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SOAP, .NET, and COM an Introduction - Part III

Posted by John Hudai Godel Articles | Mobile & Embedded February 02, 2004
This article starts with the basics of SOAP, SOAP XML model and its data types followed by the integration of SOAP functionality in .NET class library and how .NET developers can take advantages of SOAP in their applications.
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SOAP Classes in .NET

.NET provides a complex however well-designed system that you can use to implement Web Services. From a programming model perspective, a Web Service in .NET is little more than a method in a class. You simply hit on a couple attributes, than you will have a Web Service. Moreover, that is a good obsession, which we want that. However, it is also nice to look under the hood to see what is running this mechanism.

The .NET SoapFormatter Class

SoapFormatter is one efficient .NET SOAP class. Its purpose in life is to format a generic .NET object using a SOAP format, given a stream. The class itself has several methods, but the two most interesting are Serialize () and Deserialize (). Serialize () takes as input both a stream into which the SOAP output will be formatted and an object to format. Deserialize () takes the stream from which an object will be created.

To demonstrate SOAP formatting in .NET, Listing 4.2 provides you with a short C# console application that formats the jagged array example into a SOAP format, saves it to disk, and deserializes the array.

using System;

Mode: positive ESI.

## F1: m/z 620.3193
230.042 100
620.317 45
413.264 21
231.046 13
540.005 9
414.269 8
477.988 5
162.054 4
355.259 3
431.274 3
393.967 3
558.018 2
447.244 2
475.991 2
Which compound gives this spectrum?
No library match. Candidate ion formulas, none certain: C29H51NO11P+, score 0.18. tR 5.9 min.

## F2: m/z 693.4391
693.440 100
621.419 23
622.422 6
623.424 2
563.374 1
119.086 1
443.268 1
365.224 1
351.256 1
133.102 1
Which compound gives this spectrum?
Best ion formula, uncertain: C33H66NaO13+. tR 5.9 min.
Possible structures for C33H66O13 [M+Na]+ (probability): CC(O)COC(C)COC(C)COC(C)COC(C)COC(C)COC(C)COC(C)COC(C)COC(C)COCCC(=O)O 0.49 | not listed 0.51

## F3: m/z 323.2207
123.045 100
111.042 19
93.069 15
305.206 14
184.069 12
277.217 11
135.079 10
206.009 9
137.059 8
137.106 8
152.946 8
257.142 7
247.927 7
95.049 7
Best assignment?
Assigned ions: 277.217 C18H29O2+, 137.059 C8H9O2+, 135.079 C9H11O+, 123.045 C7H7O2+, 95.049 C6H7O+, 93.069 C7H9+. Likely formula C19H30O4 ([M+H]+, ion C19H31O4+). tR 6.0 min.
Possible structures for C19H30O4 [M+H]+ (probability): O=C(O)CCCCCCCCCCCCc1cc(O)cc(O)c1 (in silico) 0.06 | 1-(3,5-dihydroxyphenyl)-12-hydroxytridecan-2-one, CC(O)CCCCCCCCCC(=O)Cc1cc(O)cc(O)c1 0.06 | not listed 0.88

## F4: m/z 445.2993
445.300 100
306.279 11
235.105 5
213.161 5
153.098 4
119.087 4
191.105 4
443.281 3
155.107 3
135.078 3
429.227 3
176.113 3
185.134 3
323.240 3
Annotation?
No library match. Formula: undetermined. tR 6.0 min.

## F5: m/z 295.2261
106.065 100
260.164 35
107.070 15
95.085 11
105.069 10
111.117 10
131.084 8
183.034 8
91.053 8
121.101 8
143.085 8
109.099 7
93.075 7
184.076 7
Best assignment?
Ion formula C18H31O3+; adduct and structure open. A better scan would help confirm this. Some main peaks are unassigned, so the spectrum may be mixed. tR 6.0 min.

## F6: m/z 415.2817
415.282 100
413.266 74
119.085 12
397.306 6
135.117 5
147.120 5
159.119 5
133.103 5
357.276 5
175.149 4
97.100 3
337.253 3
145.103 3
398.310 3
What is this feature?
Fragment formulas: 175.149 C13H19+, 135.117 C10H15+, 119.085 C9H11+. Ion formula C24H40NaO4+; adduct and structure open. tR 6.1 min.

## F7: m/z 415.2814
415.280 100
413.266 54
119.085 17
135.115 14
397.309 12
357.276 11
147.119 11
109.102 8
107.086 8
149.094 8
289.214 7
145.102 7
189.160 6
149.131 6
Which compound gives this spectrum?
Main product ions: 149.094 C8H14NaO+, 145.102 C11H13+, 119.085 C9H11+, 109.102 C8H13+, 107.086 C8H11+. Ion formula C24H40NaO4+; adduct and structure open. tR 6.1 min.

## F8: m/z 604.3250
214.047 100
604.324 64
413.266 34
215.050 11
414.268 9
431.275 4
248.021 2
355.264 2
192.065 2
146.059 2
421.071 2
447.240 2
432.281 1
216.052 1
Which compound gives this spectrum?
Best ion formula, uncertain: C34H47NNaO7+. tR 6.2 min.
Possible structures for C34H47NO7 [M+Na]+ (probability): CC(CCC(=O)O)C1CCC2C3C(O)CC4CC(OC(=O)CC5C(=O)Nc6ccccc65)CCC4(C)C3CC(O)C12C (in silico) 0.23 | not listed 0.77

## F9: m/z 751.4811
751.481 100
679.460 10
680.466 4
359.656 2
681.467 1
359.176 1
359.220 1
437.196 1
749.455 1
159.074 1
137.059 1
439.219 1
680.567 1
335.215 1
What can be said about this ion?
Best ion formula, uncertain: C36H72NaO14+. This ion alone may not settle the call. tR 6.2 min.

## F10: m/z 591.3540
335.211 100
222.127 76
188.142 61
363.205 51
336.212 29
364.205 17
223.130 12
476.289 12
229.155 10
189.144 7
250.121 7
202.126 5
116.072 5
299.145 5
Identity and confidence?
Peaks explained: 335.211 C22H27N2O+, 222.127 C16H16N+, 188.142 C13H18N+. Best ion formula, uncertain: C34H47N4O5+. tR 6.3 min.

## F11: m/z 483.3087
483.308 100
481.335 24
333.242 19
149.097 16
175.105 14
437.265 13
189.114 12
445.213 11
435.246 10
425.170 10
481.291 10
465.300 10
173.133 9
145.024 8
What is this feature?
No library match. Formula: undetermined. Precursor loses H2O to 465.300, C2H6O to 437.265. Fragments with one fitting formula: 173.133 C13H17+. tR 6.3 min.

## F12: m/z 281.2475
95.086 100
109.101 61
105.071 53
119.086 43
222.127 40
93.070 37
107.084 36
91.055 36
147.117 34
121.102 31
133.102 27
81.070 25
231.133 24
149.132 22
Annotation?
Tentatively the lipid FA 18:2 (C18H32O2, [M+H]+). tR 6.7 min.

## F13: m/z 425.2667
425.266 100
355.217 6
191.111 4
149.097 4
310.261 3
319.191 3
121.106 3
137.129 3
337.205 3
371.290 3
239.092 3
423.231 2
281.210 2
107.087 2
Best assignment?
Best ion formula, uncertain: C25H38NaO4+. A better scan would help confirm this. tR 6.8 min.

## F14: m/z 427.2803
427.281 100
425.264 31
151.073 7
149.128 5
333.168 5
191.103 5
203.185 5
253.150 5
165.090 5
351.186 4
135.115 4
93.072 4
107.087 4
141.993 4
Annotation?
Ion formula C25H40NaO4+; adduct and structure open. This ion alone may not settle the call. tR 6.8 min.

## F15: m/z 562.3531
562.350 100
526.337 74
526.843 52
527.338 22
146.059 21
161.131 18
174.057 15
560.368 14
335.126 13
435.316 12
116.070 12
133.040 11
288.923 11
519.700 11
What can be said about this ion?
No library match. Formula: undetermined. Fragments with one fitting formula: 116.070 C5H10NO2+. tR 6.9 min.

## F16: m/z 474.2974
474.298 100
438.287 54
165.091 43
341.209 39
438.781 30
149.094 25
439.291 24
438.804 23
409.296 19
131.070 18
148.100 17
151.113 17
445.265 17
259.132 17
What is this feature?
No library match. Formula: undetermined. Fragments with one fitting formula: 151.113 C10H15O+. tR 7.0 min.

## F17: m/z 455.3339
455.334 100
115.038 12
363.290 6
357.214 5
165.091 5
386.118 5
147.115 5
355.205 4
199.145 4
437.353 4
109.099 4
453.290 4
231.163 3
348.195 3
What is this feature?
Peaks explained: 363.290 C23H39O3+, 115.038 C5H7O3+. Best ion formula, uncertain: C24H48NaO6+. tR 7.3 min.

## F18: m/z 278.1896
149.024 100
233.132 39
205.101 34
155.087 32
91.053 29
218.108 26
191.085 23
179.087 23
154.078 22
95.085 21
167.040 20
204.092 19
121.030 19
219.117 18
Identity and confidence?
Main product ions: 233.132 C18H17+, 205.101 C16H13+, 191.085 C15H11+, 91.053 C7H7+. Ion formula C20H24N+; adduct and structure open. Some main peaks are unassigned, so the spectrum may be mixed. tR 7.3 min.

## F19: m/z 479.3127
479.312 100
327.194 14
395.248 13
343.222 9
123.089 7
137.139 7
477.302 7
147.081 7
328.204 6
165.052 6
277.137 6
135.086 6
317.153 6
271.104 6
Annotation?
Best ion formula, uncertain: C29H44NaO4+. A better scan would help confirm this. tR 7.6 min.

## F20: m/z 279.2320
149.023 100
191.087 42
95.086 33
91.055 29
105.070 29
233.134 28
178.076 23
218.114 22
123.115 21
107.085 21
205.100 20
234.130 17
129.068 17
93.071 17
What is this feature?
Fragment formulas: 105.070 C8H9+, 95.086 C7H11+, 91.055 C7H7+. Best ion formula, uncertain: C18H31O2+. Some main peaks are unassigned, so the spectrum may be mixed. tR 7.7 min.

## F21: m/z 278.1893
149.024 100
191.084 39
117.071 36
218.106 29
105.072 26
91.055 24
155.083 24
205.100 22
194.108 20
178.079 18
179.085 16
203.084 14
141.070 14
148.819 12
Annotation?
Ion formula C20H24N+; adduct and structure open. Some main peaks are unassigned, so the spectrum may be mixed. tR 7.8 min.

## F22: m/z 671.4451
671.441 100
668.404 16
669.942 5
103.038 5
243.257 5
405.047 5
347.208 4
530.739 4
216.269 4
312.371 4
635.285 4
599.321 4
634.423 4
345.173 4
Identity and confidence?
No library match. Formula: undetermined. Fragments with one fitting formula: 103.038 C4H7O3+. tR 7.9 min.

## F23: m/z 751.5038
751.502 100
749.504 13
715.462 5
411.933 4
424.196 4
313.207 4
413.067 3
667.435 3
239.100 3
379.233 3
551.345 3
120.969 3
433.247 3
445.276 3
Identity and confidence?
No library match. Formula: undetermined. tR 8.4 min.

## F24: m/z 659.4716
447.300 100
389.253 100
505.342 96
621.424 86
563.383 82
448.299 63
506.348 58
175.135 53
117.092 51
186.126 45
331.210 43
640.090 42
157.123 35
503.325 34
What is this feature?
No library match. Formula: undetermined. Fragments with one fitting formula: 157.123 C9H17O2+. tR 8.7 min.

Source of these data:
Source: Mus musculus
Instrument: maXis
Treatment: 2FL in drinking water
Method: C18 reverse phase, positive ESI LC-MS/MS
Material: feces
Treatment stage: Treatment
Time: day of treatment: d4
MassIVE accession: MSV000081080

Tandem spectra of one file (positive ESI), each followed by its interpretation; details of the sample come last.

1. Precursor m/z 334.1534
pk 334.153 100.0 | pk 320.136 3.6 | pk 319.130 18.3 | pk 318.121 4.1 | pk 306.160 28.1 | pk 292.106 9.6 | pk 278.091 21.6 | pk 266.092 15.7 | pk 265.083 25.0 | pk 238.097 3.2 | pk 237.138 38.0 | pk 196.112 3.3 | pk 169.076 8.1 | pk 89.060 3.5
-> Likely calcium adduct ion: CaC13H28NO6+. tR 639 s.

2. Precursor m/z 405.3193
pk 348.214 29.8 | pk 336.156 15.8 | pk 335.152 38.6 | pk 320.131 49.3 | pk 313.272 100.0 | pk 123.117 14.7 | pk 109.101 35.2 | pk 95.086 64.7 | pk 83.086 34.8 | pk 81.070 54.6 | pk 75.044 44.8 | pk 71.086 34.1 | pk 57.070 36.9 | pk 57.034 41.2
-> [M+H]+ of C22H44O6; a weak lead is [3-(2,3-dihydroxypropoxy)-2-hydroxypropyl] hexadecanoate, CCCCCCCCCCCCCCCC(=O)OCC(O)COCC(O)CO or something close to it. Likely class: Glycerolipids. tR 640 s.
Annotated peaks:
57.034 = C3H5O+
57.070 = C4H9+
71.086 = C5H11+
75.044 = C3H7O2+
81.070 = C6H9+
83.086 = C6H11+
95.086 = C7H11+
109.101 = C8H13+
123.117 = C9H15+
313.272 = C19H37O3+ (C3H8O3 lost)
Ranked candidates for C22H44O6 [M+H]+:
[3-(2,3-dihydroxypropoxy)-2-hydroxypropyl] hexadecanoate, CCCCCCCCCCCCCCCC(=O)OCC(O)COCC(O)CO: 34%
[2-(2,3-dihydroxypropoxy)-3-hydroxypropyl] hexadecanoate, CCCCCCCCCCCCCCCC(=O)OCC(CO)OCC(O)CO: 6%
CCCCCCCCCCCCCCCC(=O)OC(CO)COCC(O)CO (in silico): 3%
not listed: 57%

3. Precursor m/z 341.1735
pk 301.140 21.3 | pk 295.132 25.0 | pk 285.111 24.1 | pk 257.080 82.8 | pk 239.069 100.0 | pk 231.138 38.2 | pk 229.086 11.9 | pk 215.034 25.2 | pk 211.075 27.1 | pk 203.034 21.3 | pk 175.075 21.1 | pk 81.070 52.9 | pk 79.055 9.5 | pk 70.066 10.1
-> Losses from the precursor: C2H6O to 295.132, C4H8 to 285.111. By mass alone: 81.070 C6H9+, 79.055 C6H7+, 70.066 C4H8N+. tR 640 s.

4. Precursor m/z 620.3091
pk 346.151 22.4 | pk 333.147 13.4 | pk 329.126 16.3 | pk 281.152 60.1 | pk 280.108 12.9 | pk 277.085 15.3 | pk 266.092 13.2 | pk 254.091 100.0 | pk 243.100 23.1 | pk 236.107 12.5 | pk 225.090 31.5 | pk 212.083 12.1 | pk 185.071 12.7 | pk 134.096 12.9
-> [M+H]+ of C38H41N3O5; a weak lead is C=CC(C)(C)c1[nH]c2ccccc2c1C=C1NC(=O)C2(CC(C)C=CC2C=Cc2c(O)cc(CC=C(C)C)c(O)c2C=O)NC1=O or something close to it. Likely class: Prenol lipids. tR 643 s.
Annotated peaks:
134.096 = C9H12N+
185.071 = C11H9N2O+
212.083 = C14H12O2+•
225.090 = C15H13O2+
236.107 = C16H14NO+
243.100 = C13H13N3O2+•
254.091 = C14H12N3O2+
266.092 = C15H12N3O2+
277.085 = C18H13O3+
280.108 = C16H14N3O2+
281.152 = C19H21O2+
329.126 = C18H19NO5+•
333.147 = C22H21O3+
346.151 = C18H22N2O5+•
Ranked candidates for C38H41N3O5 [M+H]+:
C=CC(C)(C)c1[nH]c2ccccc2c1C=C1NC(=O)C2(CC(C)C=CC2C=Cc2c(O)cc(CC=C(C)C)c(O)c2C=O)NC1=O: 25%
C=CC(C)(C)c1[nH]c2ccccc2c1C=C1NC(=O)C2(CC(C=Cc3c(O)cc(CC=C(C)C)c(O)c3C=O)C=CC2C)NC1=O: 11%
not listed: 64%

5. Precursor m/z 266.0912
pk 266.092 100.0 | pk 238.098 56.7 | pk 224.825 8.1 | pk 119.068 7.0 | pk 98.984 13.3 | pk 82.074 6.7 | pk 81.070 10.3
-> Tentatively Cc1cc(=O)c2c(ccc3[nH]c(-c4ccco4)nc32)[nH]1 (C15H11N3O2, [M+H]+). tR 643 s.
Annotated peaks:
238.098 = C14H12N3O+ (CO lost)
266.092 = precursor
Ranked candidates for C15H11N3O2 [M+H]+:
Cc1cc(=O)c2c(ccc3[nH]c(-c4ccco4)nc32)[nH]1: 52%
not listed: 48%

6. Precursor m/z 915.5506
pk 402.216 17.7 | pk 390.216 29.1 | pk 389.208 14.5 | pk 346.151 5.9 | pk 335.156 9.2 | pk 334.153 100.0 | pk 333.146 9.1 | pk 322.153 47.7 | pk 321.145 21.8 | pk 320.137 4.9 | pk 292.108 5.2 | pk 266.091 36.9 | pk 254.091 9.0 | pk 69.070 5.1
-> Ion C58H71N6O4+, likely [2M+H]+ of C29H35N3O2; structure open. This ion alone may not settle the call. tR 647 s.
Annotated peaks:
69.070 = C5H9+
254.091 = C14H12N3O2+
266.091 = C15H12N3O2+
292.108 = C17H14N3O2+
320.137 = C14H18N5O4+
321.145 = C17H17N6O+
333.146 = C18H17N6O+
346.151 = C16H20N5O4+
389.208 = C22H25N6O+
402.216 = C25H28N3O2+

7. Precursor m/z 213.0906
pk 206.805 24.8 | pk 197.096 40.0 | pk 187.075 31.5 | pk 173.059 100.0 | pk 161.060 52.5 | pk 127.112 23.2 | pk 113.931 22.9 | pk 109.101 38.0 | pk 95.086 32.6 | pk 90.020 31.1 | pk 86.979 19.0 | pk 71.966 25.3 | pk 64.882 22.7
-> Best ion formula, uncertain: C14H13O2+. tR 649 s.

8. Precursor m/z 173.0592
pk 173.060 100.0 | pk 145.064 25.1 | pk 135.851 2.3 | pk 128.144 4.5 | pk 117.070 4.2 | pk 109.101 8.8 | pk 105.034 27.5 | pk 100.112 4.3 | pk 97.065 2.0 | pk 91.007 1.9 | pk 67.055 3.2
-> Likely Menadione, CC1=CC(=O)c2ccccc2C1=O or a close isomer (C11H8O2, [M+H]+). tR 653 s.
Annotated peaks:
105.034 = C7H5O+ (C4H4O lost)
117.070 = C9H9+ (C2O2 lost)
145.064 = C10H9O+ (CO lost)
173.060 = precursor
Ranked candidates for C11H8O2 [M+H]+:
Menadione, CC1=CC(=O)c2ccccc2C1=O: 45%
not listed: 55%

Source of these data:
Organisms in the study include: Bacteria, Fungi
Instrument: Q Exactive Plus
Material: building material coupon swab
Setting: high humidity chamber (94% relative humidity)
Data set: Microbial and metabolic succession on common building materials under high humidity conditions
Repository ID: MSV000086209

using System.IO;
using System.Runtime.Serialization.Formatters.Soap;
namespace SoapSerializer
{
/// <summary>
/// Summary description for SoapSerializerTester.
/// </summary>
class SoapSerializerTester
{
bool Serialize(string strPath, Object objStuff)
{
bool bReturn = true;
try
{
// Create a file stream
FileStream fstmOutput = new FileStream(strPath,
FileMode.Create);
// Create the formatter we'll associate
// with this stream
SoapFormatter sfmtFormatter = new SoapFormatter();
// Serialize and save the object
sfmtFormatter.Serialize(fstmOutput,objStuff);
// Close the file stream
fstmOutput.Close();
}
//try
catch(Exception e)
{
Console.WriteLine("{0}",e.Message);
bReturn =
false;
}
// catch
return bReturn;
}
bject Deserialize(
string strPath)
{
Object objReturn =
null;
try
{
// Create a file stream
FileStream fstmInput = new FileStream(strPath,
FileMode.Open);
// Create the formatter we'll associate
// with this stream
SoapFormatter sfmtFormatter = new SoapFormatter();
// Deserialize and return the object
objReturn = sfmtFormatter.Deserialize(fstmInput);
// Close the file stream
fstmInput.Close();
}
//try
catch(Exception e)
{
Console.WriteLine("{0}",e.Message);
objReturn =
null;
}
// catch
return objReturn;
}
static void Main(string[] args)
{
try
{
// Create an instance...
SoapSerializerTester sst1 =
new SoapSerializerTester();
// Create a rough array to serialize and
// deserialize
int[][] q = {new int[2], new int[4], new int[3]};
q[0][0] = 4;
q[0][1] = 7;
q[1][0] = 15;
q[1][1] = 72;
q[1][2] = 6;
q[1][3] = 167;
q[2][0] = 1;
q[2][1] = 90;
q[2][2] = 659;
// Serialize the jagged array
if ( !sst1.Serialize("c:\\printed.txt",(Object)q) )
{
Console.WriteLine("Failed to serialize object...");